► Defender Works V8 tested
► It's a 400bhp 4x4...
► ...that's priced from £150k
Happy birthday Land Rover Defender. The back-to-basics, go-anywhere off-roader is 70 years old, accounting for everything from the original Series I right up to what we know as the recently defunct Defender today.
We’ve still got a year or two to wait for the next-generation Defender, but in the meantime Land Rover is in the midst of a ream of anniversary celebrations for its iconic 4x4, with this being one of them: the Defender Works V8.
Defender Works? What does that mean?
That this isn’t a newly-built one. The JLR Classic Works programme sources models that are already out there, registered between 2012 and 2016, thoroughly inspects and completely strips them down and rebuilds them from the ground up at the JLR Classic facility in Coventry.
It's the same team that has injected some life into models like the first-gen Range Rover and even the XKSS, as JLR taps into the lucrative and growing niche for retro moderns, as pioneered by the likes of Singer in the Porsche field.
Just 150 Defender 70th Edition models will be made, with production starting later in 2018 (our test model was a final stage prototype). Cost? A steep £150k a pop for a 90 Station Wagon. Cool retro nostalgia don't come cheap!
A V8 Defender? Sounds mighty…
Certainly does, but this isn’t the first time a Defender has used a V8, don't forget. There’s been a few, in fact, with the last before this being a 4.0-litre V8 option available on the 50th Anniversary Defender 90 in 1998.
Logically enough, the 70th Edition uses a 5.0-litre V8 already in service within the JLR range, albeit without forced induction. So you get a supercharger-less 400bhp of grunt and a claimed 0-62mph of 5.6 seconds for the 90 or 5.8 seconds for the 110 version we drove.
In case you need it spelling out: that sounds pretty terrifying in an agricultural Defender...
Its top speed is rated at 106mph, not because of the Defender’s Blenheim Palace-like aerodynamics but because of the ruggedly off-road tyres fitted.
An eight-speed auto that’s also used in the Range Rover and Range Rover Sport handles the shove, apportioning drive to all four wheels.
Time travel agents: Inside Jaguar Land Rover’s Classic Works HQ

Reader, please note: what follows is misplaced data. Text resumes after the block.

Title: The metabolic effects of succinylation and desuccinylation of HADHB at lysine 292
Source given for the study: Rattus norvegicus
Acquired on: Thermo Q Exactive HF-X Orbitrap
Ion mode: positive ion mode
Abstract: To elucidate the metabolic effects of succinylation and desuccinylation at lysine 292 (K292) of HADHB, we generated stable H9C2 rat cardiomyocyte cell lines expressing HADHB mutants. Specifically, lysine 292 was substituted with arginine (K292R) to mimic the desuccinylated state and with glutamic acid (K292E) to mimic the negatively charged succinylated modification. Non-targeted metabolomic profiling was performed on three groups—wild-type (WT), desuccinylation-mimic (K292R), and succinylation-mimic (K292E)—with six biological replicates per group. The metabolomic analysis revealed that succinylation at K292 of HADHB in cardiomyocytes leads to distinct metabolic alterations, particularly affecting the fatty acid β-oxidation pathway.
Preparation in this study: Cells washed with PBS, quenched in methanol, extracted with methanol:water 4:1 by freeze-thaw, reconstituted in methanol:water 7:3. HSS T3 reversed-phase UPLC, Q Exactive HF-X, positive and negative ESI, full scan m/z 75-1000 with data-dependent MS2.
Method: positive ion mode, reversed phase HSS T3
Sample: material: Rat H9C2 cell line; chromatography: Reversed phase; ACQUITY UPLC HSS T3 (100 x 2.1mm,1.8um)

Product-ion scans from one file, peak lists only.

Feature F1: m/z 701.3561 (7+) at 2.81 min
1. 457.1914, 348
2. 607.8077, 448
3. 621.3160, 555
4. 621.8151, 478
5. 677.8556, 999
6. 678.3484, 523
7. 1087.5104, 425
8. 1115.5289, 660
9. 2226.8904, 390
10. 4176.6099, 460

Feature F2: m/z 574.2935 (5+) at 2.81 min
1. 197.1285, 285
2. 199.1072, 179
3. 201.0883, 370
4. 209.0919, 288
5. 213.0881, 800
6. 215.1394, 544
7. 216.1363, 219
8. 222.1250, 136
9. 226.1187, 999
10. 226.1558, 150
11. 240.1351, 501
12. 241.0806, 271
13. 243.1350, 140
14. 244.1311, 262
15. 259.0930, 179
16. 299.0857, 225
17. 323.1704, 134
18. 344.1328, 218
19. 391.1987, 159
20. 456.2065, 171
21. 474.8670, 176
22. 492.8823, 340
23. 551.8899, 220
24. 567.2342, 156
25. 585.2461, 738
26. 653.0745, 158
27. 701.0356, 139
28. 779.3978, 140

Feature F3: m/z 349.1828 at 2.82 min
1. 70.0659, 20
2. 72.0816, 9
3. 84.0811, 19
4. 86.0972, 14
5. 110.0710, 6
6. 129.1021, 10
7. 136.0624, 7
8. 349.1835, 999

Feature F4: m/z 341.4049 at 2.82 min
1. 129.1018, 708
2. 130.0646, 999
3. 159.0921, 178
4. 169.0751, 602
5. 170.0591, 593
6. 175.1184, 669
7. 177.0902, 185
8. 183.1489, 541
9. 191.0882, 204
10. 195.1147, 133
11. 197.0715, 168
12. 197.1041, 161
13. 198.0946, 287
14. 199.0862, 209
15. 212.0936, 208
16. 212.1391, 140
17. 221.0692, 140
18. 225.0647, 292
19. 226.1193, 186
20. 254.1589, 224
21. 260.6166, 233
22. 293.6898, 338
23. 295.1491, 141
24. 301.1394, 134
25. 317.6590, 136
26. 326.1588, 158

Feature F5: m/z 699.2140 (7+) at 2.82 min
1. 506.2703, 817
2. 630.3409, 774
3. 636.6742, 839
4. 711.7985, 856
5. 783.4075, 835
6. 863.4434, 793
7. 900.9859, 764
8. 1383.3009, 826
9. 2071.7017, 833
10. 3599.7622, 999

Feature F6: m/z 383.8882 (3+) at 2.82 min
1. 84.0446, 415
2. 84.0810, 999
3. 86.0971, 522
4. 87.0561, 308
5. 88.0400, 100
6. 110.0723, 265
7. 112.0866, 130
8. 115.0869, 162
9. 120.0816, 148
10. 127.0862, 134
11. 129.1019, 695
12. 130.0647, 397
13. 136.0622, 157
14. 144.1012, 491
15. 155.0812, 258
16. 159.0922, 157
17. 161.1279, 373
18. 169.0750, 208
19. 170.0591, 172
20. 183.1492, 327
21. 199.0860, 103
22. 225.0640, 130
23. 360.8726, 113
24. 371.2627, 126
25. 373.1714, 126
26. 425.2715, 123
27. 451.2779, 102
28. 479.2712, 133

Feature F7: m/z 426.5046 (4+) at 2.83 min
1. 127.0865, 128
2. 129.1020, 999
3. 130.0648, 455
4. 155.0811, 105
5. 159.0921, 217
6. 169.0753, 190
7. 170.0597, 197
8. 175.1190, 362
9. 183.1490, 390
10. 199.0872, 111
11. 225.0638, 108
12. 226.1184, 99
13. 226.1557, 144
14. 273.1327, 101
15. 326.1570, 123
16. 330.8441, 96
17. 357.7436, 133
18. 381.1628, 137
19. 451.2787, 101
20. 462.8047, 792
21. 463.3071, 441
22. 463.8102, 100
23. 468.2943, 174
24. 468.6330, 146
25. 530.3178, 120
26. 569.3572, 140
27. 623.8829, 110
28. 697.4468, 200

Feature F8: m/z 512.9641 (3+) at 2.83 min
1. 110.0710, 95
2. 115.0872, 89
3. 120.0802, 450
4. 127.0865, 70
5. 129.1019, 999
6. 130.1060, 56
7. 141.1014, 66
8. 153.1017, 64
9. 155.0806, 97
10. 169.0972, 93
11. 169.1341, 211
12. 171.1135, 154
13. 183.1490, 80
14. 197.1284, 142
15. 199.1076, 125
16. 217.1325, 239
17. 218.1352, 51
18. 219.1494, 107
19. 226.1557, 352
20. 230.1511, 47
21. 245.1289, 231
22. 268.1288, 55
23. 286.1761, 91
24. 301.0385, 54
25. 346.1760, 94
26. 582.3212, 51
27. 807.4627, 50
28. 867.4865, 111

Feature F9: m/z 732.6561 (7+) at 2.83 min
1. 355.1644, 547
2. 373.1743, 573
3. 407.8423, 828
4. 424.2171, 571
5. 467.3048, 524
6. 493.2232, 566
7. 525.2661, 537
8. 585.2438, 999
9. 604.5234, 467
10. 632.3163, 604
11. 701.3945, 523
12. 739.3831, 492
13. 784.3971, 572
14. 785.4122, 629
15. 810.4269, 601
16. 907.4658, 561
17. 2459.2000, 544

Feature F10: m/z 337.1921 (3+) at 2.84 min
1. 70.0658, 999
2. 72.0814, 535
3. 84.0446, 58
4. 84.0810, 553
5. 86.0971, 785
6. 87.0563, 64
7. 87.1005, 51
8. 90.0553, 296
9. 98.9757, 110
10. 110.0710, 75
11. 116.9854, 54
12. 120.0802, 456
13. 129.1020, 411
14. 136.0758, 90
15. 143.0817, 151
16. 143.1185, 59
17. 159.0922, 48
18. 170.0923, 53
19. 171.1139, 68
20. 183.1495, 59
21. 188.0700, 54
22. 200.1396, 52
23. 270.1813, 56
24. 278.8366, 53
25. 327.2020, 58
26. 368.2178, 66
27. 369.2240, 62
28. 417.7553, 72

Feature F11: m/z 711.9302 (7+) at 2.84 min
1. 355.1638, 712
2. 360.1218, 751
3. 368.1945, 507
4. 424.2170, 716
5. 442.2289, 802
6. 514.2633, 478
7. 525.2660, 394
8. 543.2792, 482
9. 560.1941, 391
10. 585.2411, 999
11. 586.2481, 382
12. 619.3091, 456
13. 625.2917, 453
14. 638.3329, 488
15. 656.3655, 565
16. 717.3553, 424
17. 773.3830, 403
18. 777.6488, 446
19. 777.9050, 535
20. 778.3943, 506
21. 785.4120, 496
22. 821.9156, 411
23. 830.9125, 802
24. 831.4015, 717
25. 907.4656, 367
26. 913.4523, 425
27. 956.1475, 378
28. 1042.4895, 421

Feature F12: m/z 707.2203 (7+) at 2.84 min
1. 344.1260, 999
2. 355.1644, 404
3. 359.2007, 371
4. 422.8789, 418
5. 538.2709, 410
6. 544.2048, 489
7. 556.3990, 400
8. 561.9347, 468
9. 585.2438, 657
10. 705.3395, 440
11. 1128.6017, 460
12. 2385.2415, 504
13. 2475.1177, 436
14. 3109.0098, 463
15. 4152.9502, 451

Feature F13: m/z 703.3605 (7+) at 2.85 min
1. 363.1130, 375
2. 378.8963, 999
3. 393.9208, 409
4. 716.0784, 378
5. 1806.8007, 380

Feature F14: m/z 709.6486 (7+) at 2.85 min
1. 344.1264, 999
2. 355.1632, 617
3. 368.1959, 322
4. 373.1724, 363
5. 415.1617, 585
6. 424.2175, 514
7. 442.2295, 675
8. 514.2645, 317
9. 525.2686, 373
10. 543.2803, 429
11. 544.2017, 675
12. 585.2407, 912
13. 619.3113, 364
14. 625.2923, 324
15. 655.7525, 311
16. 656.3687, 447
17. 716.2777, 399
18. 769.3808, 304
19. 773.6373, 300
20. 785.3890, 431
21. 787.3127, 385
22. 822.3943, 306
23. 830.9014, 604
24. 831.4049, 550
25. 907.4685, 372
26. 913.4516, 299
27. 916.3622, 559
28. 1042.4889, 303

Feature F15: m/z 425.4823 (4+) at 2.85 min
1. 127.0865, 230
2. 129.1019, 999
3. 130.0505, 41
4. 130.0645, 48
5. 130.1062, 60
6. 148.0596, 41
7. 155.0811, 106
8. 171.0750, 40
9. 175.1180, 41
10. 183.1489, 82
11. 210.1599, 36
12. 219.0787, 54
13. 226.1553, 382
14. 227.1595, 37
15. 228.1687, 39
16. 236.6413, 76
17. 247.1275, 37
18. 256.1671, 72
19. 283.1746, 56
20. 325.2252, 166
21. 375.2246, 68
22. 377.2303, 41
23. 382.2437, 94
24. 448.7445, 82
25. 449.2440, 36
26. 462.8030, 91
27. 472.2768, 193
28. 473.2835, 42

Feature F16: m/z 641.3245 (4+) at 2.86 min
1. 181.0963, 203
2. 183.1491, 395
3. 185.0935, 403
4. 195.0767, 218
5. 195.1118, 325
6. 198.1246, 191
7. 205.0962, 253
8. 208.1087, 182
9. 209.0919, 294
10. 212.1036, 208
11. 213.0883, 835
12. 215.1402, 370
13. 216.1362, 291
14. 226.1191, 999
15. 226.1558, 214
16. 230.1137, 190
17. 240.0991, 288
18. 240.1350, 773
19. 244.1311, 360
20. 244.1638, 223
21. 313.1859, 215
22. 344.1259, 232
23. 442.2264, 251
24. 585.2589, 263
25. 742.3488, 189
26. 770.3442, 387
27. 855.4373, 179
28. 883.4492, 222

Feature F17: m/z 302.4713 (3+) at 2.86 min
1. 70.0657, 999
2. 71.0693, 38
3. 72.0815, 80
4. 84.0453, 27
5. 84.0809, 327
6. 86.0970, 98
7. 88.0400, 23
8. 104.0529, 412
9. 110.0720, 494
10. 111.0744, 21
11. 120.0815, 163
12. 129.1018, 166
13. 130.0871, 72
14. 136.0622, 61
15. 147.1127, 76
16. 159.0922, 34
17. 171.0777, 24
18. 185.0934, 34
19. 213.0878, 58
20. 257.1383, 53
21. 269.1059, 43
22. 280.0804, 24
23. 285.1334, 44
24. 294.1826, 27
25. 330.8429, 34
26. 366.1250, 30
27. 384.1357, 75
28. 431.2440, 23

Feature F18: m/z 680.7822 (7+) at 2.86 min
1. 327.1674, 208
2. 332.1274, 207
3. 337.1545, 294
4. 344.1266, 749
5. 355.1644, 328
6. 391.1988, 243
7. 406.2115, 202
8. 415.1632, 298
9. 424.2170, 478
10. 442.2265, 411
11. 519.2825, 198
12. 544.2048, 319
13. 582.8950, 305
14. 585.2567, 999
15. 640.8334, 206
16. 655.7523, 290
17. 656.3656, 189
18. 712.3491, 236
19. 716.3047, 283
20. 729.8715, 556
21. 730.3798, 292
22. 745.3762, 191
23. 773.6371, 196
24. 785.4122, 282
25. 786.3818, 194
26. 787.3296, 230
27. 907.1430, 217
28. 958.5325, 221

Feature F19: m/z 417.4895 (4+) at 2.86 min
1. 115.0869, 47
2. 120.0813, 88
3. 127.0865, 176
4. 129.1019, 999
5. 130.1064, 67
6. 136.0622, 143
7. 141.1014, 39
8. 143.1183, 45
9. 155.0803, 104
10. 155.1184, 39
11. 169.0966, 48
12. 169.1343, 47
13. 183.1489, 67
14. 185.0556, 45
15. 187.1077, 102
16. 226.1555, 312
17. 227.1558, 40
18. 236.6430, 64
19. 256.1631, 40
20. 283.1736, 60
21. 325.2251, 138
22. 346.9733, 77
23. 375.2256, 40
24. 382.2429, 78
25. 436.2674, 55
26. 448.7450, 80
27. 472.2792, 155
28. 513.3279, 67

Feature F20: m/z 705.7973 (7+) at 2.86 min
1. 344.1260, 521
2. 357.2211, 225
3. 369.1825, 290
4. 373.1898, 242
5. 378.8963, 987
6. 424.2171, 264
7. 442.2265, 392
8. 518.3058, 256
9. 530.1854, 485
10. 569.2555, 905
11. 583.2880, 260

As for specifications, all Works V8 70th Edition models have more modern LED headlights, aluminium door handles, side and rear treadplates and 18-inch Sawtooth-design alloy wheels.
Inside, you’re treated to Windsor leather upholstery on… almost every surface, it seems, plus Recaro sports front seats and a frankly laughable infotainment system with a navigation screen so tiny that you’d need one of those floor-mounted magnifying glasses just to read it.
So how does the Works V8 drive?
The engine is an absolute cracker, for a kick-off. Regardless of how much you’re exercising it, it’s a joy to listen to; burbling through villages, rising to a bassy growl at a motorway cruise.
The eight-speed Quickshift auto does its best to swap the cogs, dropping two or three when you hoof it. When you do, there’s a surprising surge of speed – something you don’t expect from a Defender. It’s hilarious fun to step on it down a B-road, just to hear the V8 roar and feel the relentless shove.
It's at once wonderful, incongruous but also very silly given what you’re actually sitting in.
The Defender Works V8's steering is vague, while the 335mm front/300mm rear disc brakes are good enough but lack the punch of what a modern SUV can offer. Remember this when you're barreling towards M-way speeds in no time at all.
Brave enough to go at a corner with considerable speed? Pack a spare pair of pants. Body roll is significant and if you chicken out and let off the throttle half-way round a corner, lift-off oversteer is entirely possible – something that’s both hilarious and terrifying in a Defender, believe us.
The whole thing is quite an experience, that’s for sure.
Could you use a Works V8 every day?
Well, it’ll still climb mountains, has seven seats if you opt for the 110 version and boasts an interior you can wipe clean pretty easily. The Defender footprint is slim enough to fit into a supermarket car park space comfortably, too.
But the driving position is still naff: you sit almost bolt upright and very high up, clutching a truly enormous yet thinly-rimmed steering wheel, wondering where you can put your left foot and feeling exposed to everyone and everything around you in the Defender’s massive glasshouse and narrow, cramped cockpit.
Plus, it’s very thirsty if you’re heavy on the throttle, has a turning circle similar to that of the QE2 and although it’s more refined than most other common-or-garden Defenders, there’s still plenty of tyre roar and wind noise.
It's a pricey curio, for sure...
Land Rover Defender Works V8: verdict
Objectively, the Works V8 is just daft. Even with leather everywhere and sat-nav, the Works V8 is still crude and mildly terrifying to drive quickly on the road. Not only will owners have to fork out at least £150k for one, but they’ll have to keep a bank vault full of cash to keep it running, too.
But it’s quite easy to love. That engine is a joyous thing to hear and experience, driving it is just hilarious and all of the Defender’s quirks in the grand scheme of things are just part of the whole package.
It’s for the die-hard Land Rover fans, but with orders streaming in already, it seems there are plenty of them out there that will be happy to own another little piece of Defender history. Consider this an expensive stepping stone, as the company keeps interest ticking over before the new Defender lands later this decade.
Check out our Land Rover reviews